"I smote you with blasting and with mildew and with hail in all the labours of your hands."
How destructive is the hail to the standing crops, beating out the precious grain upon the ground! How grateful ought we to be when the corn is spared so terrible a ruin! Let us offer unto the Lord thanksgiving. Even more to be dreaded are those mysterious destroyers--smut, bunt, rust, and mildew. These turn the ear into a mass of soot, or render it putrid, or dry up the grain, and all in a manner so beyond all human control that the farmer is compelled to cry, "This is the finger of God." Innumerable minute fungi cause the mischief, and were it not for the goodness of God, the rider on the black horse would soon scatter famine over the land. Infinite mercy spares the food of men, but in view of the active agents which are ready to destroy the harvest, right wisely are we taught to pray, "Give us this day our daily bread." The curse is abroad; we have constant need of the blessing. When blight and mildew come they are chastisements from heaven, and men must learn to hear the rod, and Him that hath appointed it.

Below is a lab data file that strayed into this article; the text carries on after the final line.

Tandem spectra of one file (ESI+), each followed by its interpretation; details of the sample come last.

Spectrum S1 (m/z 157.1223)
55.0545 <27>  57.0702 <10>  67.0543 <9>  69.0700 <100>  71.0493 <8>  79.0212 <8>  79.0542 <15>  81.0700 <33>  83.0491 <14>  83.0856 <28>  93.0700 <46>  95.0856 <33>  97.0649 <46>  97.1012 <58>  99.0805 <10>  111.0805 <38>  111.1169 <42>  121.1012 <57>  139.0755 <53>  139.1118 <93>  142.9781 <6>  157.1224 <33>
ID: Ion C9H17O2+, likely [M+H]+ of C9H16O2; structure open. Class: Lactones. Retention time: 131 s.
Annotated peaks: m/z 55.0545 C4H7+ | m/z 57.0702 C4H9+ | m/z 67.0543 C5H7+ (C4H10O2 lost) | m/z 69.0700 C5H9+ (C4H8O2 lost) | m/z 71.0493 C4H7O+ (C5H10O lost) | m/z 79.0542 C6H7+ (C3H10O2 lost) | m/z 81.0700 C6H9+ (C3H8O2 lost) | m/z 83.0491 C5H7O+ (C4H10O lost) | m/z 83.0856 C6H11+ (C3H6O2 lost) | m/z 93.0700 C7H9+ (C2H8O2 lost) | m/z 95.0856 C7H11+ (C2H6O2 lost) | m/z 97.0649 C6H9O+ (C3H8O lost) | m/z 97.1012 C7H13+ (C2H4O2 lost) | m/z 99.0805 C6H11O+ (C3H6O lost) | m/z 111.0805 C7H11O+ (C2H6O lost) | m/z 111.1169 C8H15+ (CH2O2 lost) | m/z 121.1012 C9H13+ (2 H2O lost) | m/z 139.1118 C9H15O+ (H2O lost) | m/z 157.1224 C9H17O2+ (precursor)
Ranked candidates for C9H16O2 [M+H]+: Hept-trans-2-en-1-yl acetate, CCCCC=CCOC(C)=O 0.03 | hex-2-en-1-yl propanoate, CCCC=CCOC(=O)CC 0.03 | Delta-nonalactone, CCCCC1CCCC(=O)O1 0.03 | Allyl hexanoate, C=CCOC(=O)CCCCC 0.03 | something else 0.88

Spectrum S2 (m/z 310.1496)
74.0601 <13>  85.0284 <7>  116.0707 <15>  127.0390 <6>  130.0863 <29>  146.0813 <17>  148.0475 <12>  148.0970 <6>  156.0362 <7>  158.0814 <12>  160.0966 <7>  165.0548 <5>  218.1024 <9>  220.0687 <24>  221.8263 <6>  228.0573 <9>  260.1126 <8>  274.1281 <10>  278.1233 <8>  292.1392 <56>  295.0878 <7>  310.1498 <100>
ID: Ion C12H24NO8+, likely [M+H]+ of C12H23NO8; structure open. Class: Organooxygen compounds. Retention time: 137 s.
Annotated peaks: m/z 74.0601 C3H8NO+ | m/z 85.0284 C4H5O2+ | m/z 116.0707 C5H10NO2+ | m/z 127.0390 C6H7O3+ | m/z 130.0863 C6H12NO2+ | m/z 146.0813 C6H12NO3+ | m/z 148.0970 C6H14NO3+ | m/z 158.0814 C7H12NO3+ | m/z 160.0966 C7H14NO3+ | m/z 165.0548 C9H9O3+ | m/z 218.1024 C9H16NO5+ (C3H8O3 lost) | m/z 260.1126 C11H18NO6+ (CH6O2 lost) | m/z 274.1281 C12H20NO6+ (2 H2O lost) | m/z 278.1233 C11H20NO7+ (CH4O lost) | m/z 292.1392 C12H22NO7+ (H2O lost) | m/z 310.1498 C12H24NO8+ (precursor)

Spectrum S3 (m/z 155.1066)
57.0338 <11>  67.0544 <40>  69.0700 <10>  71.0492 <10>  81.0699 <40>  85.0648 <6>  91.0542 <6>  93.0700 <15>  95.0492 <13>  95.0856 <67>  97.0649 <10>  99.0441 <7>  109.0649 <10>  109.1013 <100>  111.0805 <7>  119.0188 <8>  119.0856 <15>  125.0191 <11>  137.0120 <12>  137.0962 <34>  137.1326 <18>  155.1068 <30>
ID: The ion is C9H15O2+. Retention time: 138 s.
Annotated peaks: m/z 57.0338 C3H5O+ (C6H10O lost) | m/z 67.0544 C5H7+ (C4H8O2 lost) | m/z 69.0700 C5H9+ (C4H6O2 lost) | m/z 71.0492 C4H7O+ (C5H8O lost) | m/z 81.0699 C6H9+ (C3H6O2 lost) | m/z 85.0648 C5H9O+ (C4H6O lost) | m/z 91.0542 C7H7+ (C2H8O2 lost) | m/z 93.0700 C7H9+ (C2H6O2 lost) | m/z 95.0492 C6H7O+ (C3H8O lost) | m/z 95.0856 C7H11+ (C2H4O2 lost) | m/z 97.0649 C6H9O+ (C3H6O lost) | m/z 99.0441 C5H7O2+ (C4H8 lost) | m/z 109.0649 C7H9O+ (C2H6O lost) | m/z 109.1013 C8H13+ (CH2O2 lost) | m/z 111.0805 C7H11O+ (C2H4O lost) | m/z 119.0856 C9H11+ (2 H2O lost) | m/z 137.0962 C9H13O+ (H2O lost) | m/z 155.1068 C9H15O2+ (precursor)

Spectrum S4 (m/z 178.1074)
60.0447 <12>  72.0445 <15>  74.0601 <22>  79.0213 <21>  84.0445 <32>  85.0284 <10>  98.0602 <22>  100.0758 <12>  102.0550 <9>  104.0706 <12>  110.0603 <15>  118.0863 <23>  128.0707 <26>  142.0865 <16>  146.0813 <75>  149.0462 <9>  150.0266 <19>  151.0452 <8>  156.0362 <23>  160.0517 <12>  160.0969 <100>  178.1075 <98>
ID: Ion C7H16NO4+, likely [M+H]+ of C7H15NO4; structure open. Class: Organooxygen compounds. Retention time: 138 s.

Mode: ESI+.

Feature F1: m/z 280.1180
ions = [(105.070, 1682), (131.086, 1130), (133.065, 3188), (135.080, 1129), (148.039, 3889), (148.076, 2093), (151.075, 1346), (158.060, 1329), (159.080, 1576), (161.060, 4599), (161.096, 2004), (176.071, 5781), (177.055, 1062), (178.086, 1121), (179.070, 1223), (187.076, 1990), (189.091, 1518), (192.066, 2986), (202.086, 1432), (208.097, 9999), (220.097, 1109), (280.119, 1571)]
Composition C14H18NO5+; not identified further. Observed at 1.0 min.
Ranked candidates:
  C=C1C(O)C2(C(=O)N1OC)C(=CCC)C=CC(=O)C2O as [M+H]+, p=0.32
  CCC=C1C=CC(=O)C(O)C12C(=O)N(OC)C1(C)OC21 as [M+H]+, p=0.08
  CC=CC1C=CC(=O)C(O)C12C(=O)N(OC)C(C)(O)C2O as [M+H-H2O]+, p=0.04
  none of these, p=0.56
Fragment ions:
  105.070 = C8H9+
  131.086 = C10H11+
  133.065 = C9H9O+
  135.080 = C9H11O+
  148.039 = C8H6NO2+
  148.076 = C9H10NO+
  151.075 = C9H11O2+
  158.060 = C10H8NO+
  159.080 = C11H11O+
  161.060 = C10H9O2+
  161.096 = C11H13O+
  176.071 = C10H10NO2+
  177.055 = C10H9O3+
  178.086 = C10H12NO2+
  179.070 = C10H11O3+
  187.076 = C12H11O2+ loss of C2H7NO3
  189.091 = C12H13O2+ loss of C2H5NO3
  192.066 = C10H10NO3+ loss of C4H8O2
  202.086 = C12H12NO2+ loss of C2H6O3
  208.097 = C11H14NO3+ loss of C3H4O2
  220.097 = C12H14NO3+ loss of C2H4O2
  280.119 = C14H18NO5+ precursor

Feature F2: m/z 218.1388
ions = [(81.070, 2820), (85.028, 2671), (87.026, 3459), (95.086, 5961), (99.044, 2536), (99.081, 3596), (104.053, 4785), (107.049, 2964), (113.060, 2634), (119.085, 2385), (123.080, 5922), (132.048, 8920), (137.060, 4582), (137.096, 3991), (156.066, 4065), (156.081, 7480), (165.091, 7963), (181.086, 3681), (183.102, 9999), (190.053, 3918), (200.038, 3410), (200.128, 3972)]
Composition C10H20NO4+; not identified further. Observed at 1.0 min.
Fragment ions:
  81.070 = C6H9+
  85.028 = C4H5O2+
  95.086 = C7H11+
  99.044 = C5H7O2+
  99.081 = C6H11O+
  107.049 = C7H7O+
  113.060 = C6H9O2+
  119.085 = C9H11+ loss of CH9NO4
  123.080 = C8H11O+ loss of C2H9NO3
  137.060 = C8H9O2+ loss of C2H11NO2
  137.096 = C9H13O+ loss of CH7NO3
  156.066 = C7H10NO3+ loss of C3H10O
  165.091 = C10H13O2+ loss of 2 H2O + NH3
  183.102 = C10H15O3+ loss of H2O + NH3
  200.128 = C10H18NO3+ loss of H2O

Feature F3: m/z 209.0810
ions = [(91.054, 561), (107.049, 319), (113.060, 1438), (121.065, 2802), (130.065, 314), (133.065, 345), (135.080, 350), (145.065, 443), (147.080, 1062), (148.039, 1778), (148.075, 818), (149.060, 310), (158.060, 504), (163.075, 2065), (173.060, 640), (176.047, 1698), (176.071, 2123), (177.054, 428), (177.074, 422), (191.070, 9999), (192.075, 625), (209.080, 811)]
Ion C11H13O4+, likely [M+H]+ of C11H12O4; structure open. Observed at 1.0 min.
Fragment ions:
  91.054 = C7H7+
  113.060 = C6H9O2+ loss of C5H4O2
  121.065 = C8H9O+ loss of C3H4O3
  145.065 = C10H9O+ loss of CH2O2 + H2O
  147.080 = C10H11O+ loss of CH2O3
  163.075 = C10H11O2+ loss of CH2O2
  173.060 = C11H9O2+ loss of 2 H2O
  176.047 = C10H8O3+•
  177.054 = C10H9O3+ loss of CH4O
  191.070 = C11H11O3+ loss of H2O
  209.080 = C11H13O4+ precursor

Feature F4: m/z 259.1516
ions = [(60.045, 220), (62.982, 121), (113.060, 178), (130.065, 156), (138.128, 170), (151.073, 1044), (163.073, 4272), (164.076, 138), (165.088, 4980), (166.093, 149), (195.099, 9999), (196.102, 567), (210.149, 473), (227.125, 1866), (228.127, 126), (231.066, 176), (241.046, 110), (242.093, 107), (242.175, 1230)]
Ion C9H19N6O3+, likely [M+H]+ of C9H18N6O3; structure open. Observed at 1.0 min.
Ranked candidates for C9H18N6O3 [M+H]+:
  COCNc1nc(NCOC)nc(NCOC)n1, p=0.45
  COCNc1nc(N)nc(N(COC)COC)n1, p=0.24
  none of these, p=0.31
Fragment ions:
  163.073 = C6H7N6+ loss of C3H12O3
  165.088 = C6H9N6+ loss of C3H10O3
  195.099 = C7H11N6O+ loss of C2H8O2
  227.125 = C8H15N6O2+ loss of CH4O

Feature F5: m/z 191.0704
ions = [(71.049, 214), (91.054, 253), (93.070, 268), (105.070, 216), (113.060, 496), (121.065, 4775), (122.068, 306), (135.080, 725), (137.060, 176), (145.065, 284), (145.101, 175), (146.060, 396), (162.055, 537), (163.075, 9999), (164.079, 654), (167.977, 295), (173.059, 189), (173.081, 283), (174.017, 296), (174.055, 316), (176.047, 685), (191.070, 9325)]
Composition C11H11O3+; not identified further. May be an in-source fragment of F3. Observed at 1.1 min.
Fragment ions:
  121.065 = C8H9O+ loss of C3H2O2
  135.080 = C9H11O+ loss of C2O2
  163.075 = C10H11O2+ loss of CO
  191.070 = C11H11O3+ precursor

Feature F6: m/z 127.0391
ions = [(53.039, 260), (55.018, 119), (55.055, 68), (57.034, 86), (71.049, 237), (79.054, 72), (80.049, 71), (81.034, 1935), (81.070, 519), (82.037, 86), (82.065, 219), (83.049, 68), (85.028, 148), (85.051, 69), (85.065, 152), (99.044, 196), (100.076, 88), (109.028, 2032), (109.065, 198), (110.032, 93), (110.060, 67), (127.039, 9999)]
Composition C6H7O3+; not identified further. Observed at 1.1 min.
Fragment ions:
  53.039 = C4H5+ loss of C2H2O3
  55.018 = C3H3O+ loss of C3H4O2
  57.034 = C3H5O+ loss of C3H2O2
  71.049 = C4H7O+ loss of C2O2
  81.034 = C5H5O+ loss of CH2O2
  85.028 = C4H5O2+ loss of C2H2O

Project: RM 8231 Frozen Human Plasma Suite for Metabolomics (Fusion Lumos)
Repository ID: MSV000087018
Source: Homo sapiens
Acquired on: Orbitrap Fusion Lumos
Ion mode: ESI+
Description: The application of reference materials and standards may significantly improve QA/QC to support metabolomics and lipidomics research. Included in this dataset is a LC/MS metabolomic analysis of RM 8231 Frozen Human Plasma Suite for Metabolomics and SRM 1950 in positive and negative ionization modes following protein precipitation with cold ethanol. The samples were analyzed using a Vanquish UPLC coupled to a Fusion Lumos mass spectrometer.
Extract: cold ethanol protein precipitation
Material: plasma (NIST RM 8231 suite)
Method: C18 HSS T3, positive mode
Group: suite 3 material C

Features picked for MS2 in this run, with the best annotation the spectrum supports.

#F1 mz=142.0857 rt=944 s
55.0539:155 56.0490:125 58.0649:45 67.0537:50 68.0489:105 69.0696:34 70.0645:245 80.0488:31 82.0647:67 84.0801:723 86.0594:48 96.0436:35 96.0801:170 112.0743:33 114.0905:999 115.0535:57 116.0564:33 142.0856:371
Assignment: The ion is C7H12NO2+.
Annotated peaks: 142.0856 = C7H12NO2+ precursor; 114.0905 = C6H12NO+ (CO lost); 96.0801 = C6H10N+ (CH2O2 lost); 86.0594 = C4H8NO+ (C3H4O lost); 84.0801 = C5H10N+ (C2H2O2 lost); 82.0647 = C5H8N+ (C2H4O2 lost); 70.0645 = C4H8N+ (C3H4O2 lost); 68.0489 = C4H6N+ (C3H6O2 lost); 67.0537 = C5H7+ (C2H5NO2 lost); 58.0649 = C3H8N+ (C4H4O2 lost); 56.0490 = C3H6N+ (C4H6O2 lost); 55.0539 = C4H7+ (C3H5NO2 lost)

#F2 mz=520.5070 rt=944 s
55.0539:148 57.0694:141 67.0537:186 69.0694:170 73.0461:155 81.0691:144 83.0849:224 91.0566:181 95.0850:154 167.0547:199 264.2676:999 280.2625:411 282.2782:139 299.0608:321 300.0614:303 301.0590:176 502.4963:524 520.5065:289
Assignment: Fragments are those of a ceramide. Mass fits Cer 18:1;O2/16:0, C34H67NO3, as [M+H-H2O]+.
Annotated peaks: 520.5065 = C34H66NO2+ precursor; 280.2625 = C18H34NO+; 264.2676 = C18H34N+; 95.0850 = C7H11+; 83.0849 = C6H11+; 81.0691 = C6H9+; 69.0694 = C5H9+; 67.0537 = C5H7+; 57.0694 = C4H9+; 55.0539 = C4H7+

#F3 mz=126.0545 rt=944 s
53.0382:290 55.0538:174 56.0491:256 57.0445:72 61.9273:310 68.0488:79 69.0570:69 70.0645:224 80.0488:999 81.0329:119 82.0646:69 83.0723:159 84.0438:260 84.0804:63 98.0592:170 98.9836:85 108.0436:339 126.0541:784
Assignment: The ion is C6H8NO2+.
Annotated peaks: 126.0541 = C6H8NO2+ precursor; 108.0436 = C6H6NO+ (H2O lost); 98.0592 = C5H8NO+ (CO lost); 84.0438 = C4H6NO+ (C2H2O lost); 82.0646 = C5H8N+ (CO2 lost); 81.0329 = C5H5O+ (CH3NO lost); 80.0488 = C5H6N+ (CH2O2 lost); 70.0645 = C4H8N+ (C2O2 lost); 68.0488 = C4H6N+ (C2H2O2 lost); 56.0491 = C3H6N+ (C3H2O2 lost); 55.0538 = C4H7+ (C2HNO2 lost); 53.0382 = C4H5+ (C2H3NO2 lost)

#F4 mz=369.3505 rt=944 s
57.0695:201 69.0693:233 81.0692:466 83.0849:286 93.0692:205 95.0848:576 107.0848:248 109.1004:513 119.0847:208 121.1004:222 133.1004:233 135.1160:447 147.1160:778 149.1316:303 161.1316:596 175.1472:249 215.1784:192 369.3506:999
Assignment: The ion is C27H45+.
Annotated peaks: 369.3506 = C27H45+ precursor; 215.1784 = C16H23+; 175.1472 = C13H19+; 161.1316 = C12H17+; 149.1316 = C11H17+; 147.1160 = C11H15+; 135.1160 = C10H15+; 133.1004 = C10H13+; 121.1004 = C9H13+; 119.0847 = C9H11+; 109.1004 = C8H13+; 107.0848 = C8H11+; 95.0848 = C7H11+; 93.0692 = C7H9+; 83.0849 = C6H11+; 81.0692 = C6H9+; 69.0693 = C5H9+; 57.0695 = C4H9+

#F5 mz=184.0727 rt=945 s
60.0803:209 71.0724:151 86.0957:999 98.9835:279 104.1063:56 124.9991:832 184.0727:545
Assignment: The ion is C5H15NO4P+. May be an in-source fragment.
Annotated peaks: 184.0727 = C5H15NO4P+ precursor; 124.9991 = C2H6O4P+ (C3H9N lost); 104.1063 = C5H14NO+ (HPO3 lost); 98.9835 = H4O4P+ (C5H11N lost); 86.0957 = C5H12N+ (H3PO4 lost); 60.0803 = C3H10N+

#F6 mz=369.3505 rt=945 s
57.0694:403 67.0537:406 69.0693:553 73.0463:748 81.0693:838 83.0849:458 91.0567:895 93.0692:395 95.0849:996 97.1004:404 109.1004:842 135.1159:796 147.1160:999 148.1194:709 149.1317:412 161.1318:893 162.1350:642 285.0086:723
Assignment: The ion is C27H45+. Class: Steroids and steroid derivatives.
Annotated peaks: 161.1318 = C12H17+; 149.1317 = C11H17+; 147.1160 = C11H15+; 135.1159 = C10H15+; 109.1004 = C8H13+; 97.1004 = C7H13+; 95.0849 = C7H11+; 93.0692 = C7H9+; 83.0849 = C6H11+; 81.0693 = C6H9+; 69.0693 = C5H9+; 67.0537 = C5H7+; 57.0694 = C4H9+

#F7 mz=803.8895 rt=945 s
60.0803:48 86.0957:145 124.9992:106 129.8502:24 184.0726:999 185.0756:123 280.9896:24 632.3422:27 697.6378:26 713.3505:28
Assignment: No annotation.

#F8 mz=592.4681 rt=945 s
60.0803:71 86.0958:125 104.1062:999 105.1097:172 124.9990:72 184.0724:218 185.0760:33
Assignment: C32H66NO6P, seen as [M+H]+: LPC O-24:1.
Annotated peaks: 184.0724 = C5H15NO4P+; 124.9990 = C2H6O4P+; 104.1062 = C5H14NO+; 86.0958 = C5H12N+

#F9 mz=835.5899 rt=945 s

Spiritually, mildew is no uncommon evil. When our work is most promising this blight appears. We hoped for many conversions, and lo! a general apathy, an abounding worldliness, or a cruel hardness of heart! There may be no open sin in those for whom we are labouring, but there is a deficiency of sincerity and decision sadly disappointing our desires. We learn from this our dependence upon the Lord, and the need of prayer that no blight may fall upon our work. Spiritual pride or sloth will soon bring upon us the dreadful evil, and only the Lord of the harvest can remove it. Mildew may even attack our own hearts, and shrivel our prayers and religious exercises. May it please the great Husbandman to avert so serious a calamity. Shine, blessed Sun of Righteousness, and drive the blights away.